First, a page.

Tony Brown 03/26/2017 at 8:01 AM

They already have cameras on top of some of the apartment buildings. If that doesn’t work when you’re watching them then….

Katherine J 03/26/2017 at 8:02 AM

IDK, I think more patrols in the area would serve them better. Using this technology isn’t changing behavior and body cameras protect everyone (including the officer) whereas this doesn’t really protect anyone and only offers response after the fact. I’d be interested to hear the opinions of the actual cops on the street.

Rebecca Parker 03/26/2017 at 8:40 AM

I hear gunshots multiple times a week. I don’t call it in unless it seems very close, because otherwise I’m just calling to say, what, "I heard gunshots somewhere in a mile radius of my house?" That isn’t informative.

Steven Summerville 03/26/2017 at 8:46 AM

Do it. If we can establish a way to report crimes that doesn’t rely on bystanders, the "snitch" stigma can be circumvented. After seeing people in mosby react to that horrible shooting earlier this year with such heartbreak about it not being reported, this could help. People don’t want crime in their neighborhood but they also don’t want to run the risk of thrusting themselves into it by reporting it in person.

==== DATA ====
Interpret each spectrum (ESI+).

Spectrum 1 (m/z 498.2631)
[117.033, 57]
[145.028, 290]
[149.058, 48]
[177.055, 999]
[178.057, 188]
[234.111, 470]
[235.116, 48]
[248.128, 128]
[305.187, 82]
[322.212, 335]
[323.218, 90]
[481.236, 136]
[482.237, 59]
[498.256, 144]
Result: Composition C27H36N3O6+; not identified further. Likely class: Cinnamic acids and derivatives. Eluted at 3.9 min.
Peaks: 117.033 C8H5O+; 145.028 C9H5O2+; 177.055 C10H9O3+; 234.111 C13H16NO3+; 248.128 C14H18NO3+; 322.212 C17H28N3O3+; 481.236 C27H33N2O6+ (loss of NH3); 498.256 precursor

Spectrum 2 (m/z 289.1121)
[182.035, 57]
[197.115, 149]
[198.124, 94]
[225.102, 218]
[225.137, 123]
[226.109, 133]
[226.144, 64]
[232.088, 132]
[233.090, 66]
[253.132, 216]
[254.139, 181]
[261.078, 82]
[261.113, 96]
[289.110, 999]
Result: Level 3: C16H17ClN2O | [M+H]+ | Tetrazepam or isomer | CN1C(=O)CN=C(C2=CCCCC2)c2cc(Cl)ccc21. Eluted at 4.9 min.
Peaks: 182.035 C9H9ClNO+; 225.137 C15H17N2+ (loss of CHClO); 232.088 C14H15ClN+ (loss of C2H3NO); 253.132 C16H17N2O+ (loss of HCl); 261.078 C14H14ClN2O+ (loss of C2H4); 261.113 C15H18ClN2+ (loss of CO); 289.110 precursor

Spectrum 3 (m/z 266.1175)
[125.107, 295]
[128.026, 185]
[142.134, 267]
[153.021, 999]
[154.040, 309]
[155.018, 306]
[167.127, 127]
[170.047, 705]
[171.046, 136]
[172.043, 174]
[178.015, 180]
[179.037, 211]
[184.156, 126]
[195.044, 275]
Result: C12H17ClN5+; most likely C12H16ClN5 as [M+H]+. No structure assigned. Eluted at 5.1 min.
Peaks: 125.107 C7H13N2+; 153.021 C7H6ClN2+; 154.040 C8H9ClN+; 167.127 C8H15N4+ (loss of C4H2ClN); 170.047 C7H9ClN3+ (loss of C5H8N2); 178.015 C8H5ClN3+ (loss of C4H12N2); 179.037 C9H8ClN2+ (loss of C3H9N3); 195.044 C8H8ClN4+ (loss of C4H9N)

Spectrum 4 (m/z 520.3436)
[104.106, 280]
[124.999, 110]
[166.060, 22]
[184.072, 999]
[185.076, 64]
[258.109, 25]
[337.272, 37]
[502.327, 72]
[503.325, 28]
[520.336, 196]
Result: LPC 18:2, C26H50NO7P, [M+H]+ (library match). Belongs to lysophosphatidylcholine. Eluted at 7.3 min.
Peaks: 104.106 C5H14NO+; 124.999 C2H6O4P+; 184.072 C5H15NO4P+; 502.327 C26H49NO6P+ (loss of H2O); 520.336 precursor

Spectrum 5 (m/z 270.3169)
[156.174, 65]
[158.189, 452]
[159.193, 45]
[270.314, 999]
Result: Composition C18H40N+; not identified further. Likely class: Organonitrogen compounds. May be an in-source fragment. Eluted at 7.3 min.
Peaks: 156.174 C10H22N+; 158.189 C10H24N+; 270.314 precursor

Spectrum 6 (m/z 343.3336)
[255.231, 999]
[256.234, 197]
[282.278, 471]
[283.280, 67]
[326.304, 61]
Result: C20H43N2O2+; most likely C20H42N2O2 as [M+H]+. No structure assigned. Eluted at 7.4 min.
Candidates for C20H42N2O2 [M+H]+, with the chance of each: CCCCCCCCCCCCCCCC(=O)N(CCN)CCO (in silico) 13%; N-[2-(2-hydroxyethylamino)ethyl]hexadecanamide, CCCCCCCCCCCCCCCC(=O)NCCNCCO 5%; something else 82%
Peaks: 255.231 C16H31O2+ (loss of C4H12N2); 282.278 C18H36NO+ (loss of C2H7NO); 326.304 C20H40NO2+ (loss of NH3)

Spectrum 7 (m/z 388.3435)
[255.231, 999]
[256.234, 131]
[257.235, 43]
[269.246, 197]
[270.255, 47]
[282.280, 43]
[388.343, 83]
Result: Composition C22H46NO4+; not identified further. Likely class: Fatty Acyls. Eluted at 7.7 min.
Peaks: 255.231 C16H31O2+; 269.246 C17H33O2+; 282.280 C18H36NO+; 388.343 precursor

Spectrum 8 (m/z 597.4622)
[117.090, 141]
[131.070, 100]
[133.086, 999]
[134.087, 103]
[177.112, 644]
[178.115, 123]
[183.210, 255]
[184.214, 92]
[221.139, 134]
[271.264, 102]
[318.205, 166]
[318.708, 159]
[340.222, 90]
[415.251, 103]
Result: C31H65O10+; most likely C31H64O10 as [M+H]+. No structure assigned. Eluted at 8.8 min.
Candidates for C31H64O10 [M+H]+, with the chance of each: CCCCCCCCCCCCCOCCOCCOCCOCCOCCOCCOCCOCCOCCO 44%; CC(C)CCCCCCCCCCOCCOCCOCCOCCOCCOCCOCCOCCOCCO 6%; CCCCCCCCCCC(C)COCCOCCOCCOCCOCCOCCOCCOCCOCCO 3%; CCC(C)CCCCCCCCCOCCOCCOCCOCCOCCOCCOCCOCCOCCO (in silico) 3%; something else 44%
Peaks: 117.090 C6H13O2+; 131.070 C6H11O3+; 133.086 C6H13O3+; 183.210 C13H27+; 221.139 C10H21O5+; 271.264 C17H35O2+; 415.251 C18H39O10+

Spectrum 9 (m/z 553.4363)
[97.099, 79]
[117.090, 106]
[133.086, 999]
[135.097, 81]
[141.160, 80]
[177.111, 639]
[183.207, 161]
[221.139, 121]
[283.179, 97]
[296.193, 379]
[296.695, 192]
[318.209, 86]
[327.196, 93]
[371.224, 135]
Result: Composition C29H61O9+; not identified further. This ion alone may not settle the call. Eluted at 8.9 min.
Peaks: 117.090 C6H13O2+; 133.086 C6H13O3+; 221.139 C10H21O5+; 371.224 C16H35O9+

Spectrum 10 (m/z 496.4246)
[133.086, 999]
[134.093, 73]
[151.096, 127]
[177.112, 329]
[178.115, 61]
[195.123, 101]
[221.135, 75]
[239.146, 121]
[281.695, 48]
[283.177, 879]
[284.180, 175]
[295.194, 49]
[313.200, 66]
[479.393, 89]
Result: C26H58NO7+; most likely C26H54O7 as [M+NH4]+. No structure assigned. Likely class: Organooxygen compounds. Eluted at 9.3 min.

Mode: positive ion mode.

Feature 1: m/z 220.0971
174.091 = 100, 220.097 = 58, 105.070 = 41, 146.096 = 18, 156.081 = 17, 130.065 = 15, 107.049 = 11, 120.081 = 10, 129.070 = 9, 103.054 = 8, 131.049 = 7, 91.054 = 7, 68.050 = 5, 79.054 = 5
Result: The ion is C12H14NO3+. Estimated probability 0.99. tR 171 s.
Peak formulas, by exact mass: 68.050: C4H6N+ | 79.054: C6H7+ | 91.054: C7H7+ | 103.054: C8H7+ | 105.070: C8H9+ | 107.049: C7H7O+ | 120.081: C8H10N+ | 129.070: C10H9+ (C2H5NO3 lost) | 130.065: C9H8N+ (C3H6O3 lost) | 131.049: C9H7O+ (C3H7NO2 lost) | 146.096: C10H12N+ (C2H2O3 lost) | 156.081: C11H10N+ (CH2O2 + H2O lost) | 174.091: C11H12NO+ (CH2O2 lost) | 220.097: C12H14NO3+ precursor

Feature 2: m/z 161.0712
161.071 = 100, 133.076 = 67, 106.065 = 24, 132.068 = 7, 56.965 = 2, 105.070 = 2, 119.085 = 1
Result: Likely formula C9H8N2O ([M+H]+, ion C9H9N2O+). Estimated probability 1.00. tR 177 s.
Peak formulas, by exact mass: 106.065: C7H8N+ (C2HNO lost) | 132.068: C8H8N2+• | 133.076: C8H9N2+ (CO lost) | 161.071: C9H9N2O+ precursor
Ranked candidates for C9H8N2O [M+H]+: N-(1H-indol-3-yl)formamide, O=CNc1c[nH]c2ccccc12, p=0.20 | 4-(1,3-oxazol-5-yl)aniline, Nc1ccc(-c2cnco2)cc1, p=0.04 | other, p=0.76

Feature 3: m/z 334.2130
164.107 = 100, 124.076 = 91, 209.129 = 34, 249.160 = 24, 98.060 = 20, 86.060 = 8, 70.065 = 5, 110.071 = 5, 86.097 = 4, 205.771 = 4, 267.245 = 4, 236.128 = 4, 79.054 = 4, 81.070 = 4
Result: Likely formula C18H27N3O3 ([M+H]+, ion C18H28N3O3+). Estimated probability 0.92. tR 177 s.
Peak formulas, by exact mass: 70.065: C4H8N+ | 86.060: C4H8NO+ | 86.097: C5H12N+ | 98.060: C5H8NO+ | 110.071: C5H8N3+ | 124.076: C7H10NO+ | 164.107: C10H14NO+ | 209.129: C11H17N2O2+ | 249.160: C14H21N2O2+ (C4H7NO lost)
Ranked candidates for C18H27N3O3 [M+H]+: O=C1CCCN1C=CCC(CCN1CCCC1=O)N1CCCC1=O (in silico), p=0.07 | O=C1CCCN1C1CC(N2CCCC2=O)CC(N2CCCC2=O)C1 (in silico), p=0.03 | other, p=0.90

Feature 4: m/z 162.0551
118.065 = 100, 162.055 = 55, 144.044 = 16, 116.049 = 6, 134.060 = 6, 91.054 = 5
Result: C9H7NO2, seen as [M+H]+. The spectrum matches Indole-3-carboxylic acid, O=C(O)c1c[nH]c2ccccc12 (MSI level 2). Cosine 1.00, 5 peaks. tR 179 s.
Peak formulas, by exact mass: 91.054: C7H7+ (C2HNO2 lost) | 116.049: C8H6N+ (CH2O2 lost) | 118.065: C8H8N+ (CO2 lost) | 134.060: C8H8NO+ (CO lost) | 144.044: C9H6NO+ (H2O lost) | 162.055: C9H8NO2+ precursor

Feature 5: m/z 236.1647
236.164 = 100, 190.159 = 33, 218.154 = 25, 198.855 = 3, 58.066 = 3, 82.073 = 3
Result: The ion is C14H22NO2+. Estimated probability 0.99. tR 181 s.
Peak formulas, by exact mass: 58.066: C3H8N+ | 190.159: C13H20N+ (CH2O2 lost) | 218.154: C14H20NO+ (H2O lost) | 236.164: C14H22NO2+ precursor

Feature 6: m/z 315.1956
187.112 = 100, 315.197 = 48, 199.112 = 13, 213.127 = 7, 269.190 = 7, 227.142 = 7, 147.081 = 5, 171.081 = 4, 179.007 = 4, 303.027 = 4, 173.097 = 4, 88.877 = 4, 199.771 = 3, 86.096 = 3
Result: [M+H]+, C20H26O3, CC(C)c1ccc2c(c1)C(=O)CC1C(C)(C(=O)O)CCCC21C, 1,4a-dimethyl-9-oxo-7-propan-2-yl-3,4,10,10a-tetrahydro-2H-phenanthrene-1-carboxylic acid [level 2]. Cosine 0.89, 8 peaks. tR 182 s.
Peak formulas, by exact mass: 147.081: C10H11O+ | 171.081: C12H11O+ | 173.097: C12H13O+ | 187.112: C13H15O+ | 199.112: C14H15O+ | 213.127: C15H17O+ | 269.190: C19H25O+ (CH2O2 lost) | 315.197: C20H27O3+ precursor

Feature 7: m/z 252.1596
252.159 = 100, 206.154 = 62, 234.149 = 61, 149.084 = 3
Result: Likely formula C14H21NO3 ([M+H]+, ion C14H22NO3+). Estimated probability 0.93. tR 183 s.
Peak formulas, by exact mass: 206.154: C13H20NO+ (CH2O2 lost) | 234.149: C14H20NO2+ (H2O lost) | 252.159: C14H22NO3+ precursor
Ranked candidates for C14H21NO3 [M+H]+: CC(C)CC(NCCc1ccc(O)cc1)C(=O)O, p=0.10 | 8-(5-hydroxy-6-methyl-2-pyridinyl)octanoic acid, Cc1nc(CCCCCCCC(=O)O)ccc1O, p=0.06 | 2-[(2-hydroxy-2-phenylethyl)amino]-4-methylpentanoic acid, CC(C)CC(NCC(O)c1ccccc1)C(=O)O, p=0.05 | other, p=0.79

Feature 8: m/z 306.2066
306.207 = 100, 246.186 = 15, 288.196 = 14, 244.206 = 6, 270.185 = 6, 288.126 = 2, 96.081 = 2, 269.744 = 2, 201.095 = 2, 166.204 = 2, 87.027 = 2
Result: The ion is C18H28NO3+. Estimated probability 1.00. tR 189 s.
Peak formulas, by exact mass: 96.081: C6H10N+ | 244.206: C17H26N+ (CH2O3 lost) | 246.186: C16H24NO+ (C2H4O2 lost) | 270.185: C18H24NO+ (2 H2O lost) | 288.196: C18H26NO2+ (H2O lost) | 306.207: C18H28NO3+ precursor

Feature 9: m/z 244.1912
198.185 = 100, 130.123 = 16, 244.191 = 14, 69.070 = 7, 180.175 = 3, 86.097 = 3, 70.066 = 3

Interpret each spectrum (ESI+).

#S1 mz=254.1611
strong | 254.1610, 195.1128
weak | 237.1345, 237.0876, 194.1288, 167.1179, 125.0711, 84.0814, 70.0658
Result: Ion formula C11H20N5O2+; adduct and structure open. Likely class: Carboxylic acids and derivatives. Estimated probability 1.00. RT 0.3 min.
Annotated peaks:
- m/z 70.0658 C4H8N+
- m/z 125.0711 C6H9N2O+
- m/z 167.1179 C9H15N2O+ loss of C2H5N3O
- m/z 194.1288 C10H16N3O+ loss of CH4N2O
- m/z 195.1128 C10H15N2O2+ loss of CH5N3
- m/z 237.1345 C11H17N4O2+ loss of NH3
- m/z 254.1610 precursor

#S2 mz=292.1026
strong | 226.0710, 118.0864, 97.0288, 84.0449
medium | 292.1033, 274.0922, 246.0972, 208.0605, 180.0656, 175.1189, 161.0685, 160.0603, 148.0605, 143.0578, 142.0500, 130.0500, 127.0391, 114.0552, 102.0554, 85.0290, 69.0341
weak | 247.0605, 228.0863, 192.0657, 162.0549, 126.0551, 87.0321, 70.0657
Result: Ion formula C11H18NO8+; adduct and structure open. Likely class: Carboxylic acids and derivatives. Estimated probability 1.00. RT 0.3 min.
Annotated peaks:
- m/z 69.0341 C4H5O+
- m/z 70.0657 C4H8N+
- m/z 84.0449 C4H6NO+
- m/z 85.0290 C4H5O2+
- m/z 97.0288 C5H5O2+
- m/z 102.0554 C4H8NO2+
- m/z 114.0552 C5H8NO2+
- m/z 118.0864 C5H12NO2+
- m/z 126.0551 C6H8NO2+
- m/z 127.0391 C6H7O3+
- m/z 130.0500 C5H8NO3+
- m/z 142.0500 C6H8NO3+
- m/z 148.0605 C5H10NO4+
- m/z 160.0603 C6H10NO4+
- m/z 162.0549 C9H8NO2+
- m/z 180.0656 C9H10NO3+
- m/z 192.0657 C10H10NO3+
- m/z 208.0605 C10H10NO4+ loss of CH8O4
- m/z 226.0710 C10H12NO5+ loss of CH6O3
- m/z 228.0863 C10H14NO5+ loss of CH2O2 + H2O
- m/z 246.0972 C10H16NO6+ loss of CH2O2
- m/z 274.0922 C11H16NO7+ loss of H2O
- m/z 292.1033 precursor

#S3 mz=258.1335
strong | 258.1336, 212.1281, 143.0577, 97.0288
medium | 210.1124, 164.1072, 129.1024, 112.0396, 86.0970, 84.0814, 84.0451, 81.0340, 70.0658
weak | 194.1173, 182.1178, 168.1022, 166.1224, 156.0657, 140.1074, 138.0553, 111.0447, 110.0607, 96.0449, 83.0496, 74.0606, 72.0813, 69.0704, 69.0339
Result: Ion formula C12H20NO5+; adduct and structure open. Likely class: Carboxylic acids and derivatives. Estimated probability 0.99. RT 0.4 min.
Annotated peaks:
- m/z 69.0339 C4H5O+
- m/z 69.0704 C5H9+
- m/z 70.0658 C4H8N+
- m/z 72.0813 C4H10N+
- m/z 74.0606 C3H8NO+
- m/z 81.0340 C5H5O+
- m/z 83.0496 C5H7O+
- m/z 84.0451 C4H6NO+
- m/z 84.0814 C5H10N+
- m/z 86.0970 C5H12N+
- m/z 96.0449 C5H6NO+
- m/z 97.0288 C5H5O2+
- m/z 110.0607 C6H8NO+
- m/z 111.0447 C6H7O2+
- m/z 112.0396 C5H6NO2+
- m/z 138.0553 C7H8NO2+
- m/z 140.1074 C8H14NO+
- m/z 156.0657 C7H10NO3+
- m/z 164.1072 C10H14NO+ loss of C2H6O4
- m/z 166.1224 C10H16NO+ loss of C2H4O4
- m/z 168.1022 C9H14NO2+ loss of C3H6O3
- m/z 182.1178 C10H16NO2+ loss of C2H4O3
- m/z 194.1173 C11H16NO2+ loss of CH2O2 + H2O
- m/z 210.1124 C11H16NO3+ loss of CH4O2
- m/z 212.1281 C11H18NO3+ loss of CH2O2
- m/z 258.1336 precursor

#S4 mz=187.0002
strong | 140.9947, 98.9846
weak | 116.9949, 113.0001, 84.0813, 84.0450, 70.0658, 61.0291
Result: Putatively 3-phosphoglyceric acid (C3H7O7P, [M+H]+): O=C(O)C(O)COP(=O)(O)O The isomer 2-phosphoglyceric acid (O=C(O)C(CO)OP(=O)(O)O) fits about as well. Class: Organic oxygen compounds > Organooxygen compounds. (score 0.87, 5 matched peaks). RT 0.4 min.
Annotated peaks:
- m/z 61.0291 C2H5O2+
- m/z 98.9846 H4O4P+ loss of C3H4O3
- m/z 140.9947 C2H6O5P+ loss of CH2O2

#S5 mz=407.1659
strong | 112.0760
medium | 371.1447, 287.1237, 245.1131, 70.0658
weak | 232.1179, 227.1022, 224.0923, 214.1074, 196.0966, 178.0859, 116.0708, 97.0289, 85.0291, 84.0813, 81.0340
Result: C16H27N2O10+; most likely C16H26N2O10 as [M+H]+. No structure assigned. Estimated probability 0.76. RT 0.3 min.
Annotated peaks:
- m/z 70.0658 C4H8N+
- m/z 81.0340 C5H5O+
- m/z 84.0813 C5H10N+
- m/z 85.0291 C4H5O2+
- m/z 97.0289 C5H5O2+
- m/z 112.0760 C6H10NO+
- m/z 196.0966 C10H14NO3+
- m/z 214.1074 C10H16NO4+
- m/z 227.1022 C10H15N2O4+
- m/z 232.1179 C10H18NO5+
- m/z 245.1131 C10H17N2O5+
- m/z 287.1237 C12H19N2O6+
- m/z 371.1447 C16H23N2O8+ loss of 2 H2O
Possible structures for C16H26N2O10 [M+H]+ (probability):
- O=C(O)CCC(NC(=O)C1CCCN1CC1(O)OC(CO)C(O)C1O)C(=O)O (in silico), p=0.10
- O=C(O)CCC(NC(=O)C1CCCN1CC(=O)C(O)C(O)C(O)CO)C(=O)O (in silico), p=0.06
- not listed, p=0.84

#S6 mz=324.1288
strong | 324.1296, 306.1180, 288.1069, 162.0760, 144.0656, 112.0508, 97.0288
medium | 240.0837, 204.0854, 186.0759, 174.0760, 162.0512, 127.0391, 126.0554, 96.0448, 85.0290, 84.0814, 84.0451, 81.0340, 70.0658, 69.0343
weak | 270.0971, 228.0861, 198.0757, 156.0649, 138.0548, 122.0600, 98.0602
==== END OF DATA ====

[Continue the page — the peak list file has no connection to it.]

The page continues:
Dubois2 03/26/2017 at 8:57 AM

Given last year’s rise in crime, esp gun murders and shootings, I think crime has become the most important issue for Richmond in 2017. Still, I would prioritize bringing the number of officers up to 750, investing in some form of drug-treatment for first time drug offenders, mini-methadone clinics for the heroin-addicted, and a halt on new public housing construction city-wide over shot spotter, but imho, doing all of the above would be in the best interests of ALL of the city’s residents, career criminals aside.

Jesse English 03/26/2017 at 9:04 AM

Tear down the projects in Richmond. Disperse the populations that live there. Develop those sites as tax producing properties.

tony 03/26/2017 at 9:07 AM